Vol. 16, No. 2 • May 2012

Benefits of CFTs: What the Research Says

by Dr. Joan Pennell

Studies in the United States and elsewhere have found that holding family meetings is associated with:

  • Identifying and engaging the natural networks of children, youth, and their families to widen the circle of supports (Pennell & Anderson, 2005);
  • Including white, minority, indigenous, and Hispanic/Latino populations in a culturally respectful manner (Glode & Wein, 2007; Waites, Macgowan, Pennell, Carlton-LaNey, & Weil, 2004; Rotabi, et al., 2012);
  • Encouraging the participation of children and youth and creating circles of support for youth leaving care (Crampton & Pennell, 2009; Merkel-Holguin, Tinworth, & Horner, 2007);
  • Involving fathers or the paternal side of the family in planning (Pennell, 2006; Veneski & Kemp, 2000);
  • Involving families and their informal supports in meaningful and participatory decision-making processes (Pennell, 2006);
  • Raising family satisfaction with child welfare services, improving family-worker relationships (Duke University, 2006, 2007; Merkel-Holguin, Nixon, & Burford, 2003) , and decreasing adversarial court hearings (Burford, Pennell, & Edwards, 2011);
  • Generating plans that are written in a way that reflects the family’s culture (Thomas, Berzin, & Cohen, 2005) and encompass a wide range of children’s needs that would not normally be included in case plans, such as attendance at church (Titcomb & LeCroy, 2005);
  • Creating concurrent plans that place children with relatives while working on returning them to their parents, but with the relatives available to provide long-term care as needed (Desmeules, 2003);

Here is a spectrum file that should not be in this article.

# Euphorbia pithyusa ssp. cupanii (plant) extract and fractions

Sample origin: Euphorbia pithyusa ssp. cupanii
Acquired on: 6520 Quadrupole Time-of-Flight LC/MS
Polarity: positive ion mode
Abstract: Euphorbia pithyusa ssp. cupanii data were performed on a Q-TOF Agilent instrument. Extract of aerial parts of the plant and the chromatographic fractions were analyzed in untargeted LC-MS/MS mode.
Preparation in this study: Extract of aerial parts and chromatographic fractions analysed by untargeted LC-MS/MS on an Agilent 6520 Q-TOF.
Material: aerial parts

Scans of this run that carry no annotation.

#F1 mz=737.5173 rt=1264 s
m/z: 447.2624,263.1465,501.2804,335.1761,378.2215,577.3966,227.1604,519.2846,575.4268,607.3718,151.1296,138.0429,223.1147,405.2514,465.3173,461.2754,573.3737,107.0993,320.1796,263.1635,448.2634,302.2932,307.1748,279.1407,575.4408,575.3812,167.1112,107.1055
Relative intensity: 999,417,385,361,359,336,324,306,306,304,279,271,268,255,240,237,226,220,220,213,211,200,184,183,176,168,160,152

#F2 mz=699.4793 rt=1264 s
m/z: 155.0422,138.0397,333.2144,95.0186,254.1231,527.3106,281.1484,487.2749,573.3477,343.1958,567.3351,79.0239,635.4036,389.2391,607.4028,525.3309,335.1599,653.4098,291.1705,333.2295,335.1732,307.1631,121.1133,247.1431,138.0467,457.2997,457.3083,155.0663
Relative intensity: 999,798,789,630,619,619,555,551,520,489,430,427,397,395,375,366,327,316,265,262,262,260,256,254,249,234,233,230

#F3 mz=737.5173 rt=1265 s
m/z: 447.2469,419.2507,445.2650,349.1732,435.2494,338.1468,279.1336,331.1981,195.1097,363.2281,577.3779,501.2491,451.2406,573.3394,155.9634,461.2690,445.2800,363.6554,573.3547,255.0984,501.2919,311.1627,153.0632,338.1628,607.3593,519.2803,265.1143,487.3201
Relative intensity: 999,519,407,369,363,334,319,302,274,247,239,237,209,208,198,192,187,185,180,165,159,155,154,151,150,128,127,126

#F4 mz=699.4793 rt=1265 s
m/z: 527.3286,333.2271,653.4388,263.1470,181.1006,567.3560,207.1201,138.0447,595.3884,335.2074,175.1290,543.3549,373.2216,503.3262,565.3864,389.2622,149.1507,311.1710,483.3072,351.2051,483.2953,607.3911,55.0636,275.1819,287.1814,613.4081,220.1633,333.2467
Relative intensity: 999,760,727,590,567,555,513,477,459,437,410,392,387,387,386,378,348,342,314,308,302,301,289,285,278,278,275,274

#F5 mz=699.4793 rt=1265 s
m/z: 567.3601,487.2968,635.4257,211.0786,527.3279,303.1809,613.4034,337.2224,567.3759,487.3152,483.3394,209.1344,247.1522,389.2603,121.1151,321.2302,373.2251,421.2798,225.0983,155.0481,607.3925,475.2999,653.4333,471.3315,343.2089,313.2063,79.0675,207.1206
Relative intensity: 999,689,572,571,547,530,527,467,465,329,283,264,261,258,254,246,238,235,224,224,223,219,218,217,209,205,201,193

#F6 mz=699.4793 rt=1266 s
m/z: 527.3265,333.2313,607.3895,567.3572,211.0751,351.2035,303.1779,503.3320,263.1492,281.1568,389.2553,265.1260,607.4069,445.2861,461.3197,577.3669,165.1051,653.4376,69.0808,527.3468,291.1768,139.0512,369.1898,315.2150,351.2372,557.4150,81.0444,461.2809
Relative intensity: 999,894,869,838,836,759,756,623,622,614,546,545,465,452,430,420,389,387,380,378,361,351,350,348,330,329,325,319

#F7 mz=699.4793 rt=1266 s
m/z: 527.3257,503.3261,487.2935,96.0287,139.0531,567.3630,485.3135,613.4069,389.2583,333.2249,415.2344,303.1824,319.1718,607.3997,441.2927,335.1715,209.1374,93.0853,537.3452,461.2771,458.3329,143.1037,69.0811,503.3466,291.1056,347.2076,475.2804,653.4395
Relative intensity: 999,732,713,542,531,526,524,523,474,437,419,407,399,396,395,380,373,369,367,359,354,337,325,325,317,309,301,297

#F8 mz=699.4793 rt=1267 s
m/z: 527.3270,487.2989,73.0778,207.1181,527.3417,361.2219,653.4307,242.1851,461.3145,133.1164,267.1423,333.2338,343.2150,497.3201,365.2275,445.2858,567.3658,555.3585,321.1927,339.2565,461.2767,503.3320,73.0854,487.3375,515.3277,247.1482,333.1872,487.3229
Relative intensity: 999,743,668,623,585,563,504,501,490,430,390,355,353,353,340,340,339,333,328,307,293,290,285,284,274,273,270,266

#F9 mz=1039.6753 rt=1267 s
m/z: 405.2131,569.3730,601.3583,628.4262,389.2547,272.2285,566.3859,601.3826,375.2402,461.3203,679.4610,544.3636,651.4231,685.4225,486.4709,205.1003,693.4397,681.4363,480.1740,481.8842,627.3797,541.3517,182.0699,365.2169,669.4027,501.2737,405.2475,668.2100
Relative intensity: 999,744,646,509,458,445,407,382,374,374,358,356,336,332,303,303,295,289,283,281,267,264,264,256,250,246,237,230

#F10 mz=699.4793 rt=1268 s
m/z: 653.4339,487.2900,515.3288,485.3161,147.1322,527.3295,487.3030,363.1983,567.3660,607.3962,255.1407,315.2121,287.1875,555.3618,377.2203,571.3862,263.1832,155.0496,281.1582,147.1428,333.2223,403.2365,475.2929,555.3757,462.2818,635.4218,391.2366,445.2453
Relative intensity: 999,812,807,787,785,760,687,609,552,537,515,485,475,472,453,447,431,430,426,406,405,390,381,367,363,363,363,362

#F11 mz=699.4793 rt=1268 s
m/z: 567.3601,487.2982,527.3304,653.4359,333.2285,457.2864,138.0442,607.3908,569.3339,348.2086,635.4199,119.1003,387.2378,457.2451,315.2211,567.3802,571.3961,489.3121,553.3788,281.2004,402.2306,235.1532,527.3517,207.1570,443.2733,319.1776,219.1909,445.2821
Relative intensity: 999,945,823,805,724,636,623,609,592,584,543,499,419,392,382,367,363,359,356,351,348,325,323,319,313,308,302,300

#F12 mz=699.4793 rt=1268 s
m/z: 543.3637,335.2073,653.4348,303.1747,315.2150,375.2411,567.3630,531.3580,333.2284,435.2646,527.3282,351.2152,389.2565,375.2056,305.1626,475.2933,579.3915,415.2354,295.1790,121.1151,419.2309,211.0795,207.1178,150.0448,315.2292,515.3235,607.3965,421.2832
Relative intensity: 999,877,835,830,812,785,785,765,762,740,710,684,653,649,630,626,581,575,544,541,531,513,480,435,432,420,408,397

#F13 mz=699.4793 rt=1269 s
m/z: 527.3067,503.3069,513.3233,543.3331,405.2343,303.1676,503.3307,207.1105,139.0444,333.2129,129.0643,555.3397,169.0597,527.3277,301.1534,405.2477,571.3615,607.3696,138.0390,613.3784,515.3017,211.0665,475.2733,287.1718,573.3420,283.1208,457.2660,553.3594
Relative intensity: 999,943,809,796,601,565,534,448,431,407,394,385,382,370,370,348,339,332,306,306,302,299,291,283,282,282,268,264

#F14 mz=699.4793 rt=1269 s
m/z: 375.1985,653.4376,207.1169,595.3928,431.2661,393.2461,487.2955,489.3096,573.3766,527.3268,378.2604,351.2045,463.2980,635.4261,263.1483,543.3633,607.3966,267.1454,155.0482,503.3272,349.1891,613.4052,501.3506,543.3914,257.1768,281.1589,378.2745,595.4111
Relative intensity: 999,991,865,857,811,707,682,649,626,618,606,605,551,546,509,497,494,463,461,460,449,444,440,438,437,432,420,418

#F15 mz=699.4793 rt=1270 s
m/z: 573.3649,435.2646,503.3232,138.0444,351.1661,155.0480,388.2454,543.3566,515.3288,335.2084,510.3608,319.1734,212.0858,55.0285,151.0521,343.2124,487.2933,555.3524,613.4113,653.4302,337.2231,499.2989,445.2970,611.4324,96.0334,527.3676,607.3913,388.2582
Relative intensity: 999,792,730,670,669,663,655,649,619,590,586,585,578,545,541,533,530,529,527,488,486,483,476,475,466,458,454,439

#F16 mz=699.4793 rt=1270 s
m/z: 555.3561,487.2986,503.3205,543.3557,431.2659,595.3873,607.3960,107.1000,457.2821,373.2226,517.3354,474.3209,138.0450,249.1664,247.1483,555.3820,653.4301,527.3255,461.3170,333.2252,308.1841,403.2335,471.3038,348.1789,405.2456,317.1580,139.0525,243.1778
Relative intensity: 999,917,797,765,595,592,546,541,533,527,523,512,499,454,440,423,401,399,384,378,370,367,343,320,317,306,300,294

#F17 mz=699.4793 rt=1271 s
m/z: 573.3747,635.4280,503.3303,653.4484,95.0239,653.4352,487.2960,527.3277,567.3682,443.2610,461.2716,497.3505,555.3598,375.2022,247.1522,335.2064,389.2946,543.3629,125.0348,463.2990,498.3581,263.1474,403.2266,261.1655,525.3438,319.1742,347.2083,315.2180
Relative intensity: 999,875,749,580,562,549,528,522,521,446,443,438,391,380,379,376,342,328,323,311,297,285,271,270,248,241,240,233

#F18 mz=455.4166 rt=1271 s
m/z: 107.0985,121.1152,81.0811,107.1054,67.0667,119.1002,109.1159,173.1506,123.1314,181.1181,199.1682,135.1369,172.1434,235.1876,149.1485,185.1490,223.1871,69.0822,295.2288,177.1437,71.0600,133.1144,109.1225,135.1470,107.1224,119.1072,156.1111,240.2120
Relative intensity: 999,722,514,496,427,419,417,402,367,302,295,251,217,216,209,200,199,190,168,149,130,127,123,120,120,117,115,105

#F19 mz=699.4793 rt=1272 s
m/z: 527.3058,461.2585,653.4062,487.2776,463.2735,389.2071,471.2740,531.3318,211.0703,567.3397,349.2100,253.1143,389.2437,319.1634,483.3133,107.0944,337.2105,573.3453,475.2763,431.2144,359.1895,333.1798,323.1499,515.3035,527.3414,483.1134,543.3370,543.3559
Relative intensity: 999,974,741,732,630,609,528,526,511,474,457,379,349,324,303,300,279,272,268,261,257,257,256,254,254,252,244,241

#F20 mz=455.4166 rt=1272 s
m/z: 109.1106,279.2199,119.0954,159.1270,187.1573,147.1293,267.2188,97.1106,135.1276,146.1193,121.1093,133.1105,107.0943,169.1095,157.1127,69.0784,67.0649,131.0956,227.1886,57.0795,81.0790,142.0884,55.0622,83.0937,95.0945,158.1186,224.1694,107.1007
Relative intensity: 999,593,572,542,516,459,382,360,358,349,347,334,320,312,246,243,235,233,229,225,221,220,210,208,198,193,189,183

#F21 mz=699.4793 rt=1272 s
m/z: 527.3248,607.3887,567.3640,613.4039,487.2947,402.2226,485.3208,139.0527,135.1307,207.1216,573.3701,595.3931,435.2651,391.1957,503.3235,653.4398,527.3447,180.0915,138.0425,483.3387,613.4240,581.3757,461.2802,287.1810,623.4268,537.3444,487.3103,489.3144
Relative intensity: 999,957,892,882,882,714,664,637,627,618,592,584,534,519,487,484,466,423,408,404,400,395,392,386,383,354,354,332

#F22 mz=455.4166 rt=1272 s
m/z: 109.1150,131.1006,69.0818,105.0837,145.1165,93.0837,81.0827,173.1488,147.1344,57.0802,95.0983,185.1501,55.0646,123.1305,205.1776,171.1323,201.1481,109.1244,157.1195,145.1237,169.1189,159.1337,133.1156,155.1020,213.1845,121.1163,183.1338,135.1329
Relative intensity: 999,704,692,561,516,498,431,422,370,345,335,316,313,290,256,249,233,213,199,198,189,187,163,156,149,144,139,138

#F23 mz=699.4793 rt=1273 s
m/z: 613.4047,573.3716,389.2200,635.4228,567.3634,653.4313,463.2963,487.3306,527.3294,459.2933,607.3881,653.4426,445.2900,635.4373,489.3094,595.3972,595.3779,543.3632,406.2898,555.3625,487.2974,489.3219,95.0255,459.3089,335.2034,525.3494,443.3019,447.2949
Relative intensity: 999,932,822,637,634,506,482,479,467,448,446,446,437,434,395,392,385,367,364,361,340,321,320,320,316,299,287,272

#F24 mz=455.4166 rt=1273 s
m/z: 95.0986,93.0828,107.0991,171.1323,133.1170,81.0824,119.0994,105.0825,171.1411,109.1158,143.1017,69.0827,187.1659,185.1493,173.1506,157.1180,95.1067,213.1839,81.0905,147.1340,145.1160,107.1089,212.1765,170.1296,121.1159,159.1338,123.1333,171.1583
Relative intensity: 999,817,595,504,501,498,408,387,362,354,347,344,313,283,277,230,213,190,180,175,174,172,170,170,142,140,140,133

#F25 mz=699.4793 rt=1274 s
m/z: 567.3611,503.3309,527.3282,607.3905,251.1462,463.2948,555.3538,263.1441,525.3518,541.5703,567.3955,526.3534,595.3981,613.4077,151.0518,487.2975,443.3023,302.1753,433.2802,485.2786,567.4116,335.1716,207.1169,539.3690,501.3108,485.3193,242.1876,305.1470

• Keeping siblings together, stabilizing placements, maintaining children in their homes or reunifying families, placing children and teens with relatives or ‘like family,’ returning children from kinship care to their parents more quickly, and keeping these young people connected with their communities and cultural groups (Pennell, Edwards, & Burford, 2010; Merkel-Holguin, Nixon, & Burford, 2003; Morris, 2007; Titcomb & LeCroy, 2005; Walker, 2005);
  • Decreasing the overrepresentation of children of color and Hispanic children in foster and institutional care (Crampton & Jackson, 2007; Sheets et al., 2009);
  • Achieving these results while increasing the safety of the children (Gunderson, Cahn, & Wirth, 2003) and their mothers (Pennell & Burford, 2000) or without substantially affecting children’s safety (Berzin, 2004; Sundell & Vinnerljung, 2004); and
  • Achieving these results without raising costs (Pennell, 2005).

Joan Pennell directs the Center for Family & Community Engagement at North Carolina State University.

~ Family and Children's Resource Program, UNC-CH School of Social Work ~